Key research shows
Optimism among Chief Financial Officers (CFOs) has recovered from its post-election low and is close to levels seen at the end of last year, according to Deloitte’s latest CFO Survey.
However, while perceptions of uncertainty have eased, corporate risk appetite remains below its long-term average and CFOs maintain a focus on defensive strategies.
102 CFOs of FTSE 350 and other large private companies participated in the Q3 2017 CFO Survey. The combined market capitalisation of the 75 listed companies who participated is £416bn, approximately 16 per cent of the UK quoted equity market.
Optimism and risk appetite edge upwards
27 per cent of CFOs say they are more optimistic about the prospects for their company than they were three months ago, up from 18 per cent in Q2, while 27 per cent say they are less optimistic, down from 42 per cent.
34 per cent say that the level of uncertainty facing their business is high or very high, down from 43 per cent last quarter and almost half the level seen immediately after last year’s EU referendum.
24 per cent say now is a good time to take risk onto their balance sheet, up slightly from 22 per cent in Q2 and three times the level seen after the referendum.
Defensive measures remain high on the agenda
Reducing costs remains CFOs’ top priority, with 41 per cent citing it as a key focus, down from 46 per cent last quarter. This is followed by introducing new products and services (39 per cent, down from 42 per cent) and increasing cash flow (35 per cent, down from 36 per cent).
17 per cent say they plan to increase capital expenditure, unchanged from three months ago, while 20 per cent say they plan to expand by acquisition, down from 25 per cent.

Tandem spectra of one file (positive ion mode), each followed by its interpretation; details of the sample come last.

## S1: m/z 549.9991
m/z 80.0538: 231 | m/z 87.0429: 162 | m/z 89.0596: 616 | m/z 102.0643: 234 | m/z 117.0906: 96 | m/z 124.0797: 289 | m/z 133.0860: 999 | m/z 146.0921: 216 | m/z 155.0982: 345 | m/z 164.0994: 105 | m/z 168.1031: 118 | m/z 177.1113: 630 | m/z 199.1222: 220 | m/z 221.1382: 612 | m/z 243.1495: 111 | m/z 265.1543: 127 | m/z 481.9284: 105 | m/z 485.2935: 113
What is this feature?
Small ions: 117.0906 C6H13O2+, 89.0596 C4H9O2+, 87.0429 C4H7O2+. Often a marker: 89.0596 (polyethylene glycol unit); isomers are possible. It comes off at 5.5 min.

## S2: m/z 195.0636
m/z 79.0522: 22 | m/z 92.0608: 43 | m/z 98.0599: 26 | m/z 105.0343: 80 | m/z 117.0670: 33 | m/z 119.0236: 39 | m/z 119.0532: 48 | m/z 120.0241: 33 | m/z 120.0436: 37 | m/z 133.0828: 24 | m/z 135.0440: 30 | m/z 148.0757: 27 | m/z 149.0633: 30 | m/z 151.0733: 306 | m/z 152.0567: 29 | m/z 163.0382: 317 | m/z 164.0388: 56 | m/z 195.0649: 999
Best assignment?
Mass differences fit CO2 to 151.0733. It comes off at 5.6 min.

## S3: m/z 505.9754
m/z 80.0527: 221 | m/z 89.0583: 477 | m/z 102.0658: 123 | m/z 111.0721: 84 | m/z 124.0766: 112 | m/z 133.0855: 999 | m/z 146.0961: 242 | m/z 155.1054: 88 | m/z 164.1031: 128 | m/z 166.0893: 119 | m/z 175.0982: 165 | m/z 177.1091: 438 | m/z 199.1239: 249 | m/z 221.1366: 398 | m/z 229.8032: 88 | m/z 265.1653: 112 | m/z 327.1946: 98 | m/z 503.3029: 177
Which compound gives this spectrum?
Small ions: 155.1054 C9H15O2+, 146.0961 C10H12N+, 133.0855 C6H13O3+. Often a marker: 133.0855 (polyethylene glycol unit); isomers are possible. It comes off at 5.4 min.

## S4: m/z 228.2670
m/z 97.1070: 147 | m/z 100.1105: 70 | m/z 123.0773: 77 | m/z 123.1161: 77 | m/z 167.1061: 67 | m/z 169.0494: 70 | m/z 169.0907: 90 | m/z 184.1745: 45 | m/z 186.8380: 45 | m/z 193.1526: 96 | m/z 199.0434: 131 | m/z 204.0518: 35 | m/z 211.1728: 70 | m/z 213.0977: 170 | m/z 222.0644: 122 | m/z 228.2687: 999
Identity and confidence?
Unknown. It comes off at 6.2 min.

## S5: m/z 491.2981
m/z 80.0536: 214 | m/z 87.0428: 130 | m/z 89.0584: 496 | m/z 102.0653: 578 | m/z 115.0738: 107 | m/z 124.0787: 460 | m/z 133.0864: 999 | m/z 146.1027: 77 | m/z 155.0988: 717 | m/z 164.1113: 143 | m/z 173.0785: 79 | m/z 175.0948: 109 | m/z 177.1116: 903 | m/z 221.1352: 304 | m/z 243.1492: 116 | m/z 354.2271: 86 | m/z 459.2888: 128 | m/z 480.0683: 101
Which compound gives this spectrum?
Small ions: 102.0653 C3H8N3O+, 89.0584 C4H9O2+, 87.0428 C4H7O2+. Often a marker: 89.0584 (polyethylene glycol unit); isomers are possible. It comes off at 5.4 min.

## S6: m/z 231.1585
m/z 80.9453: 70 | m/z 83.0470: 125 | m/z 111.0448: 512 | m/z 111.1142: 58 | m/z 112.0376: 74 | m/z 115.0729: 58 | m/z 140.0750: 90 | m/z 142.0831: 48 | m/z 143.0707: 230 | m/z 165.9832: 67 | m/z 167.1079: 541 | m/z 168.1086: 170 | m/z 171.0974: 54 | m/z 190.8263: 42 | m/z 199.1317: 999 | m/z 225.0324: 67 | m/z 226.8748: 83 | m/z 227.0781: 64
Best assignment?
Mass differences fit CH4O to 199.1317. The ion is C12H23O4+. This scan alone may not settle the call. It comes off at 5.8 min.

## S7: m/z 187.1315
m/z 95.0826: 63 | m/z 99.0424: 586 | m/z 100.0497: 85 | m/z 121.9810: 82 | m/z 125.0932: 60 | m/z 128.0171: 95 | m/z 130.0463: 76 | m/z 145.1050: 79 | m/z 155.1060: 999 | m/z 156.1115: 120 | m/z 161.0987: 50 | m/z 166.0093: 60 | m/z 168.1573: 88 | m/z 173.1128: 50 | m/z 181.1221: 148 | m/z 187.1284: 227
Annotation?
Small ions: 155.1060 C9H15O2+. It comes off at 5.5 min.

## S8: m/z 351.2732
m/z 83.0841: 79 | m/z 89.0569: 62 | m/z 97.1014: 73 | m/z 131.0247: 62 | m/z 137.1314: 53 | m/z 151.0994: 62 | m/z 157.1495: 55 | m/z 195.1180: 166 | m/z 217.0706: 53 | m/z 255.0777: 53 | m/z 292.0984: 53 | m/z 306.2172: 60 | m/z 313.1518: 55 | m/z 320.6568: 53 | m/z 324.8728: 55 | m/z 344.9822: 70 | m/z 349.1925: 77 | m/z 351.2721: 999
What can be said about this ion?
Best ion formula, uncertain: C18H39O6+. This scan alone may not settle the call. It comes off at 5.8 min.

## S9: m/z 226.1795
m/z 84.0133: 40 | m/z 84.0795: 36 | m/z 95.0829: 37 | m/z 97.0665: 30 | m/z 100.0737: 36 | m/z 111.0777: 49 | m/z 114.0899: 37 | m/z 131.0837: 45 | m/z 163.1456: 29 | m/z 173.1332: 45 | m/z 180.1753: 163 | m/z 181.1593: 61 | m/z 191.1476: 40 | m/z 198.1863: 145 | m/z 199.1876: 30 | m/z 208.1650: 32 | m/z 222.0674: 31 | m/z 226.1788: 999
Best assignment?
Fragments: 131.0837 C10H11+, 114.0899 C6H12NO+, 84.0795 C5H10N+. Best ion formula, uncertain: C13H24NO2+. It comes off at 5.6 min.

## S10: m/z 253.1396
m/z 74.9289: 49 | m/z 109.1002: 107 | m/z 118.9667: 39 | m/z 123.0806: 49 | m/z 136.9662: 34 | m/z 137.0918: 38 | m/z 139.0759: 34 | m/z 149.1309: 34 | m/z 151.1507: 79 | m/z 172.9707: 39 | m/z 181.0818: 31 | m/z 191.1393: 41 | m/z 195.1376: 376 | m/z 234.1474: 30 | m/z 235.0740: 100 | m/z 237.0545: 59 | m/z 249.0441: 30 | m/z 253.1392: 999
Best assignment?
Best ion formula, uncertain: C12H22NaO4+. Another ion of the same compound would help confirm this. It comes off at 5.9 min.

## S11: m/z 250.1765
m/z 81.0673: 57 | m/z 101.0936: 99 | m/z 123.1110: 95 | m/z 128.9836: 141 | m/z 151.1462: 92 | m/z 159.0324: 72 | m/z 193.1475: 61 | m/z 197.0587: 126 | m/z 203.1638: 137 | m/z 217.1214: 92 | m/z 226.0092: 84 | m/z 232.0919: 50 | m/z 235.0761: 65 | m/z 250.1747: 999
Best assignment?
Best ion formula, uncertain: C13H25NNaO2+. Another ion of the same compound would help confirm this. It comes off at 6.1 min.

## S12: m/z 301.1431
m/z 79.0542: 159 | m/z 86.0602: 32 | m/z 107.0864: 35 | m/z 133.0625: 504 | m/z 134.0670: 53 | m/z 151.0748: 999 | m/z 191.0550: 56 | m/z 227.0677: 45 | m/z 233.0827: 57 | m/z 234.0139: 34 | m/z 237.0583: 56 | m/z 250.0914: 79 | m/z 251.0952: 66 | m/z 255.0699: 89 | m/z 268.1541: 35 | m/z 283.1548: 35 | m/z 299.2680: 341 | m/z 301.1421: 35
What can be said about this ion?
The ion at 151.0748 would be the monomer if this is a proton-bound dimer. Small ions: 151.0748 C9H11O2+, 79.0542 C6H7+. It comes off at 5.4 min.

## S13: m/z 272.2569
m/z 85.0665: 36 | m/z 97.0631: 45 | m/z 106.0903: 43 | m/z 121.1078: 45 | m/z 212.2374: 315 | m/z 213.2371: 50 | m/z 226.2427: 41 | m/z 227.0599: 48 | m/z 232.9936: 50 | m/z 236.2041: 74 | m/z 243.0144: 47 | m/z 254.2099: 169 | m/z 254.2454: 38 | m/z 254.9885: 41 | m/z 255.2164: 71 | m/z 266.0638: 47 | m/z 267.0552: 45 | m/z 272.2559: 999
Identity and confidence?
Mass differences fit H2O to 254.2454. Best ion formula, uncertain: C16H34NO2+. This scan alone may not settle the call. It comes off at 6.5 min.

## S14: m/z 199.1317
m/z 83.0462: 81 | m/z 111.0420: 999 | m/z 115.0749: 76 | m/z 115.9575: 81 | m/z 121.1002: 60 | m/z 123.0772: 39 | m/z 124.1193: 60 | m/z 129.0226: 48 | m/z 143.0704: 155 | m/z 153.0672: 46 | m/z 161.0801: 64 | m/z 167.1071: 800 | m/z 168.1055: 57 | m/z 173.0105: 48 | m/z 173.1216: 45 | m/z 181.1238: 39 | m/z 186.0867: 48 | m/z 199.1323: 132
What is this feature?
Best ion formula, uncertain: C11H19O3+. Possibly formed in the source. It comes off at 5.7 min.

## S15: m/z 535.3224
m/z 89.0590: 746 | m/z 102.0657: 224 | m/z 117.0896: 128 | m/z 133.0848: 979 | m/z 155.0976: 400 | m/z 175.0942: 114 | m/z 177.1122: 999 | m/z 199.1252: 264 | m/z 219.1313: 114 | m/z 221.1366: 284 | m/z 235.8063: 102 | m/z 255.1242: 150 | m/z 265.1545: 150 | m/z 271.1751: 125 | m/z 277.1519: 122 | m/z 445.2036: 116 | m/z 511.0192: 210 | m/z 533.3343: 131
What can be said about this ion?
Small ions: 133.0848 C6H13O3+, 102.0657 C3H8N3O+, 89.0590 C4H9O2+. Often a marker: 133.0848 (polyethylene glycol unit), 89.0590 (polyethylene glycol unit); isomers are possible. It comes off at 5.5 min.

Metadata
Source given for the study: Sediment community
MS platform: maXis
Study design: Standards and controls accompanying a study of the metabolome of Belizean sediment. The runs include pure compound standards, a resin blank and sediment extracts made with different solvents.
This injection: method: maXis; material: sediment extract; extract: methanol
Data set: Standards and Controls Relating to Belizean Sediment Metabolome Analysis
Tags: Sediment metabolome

Looking across the corporate sector as a whole, 22 per cent of CFOs say they expect businesses to increase capital spending in the coming 12 months, up from 14 per cent last quarter. 12 per cent say they expect hiring to increase, up from 9 per cent.
Brexit concerns moderate but remain top of CFOs’ worry list
60 per cent of CFOs say the business environment will be worse when the UK leaves the EU, down from 72 per cent in the previous quarter. 14 per cent now say they see a better long term business environment, up from 8 per cent last quarter.
30 per cent say that capital spending by their business will be lower as a consequence of Brexit, down from 33 per cent in Q2, while 36 per cent say hiring will slow as a result of leaving the EU, down from 38 per cent.
However, Brexit still ranks as the top concern CFOs say their business faces, giving it (on a scale of 0-100) a ranking of 58, down from 60 last quarter. Brexit is followed by weak demand in the UK (53, down from 57) and the prospect of higher interest rates in the UK and US (49, down from 50).
Similarly to Q2’s results, UK domestic concerns were ranked highest with concerns about geopolitics and global growth all ranking lower.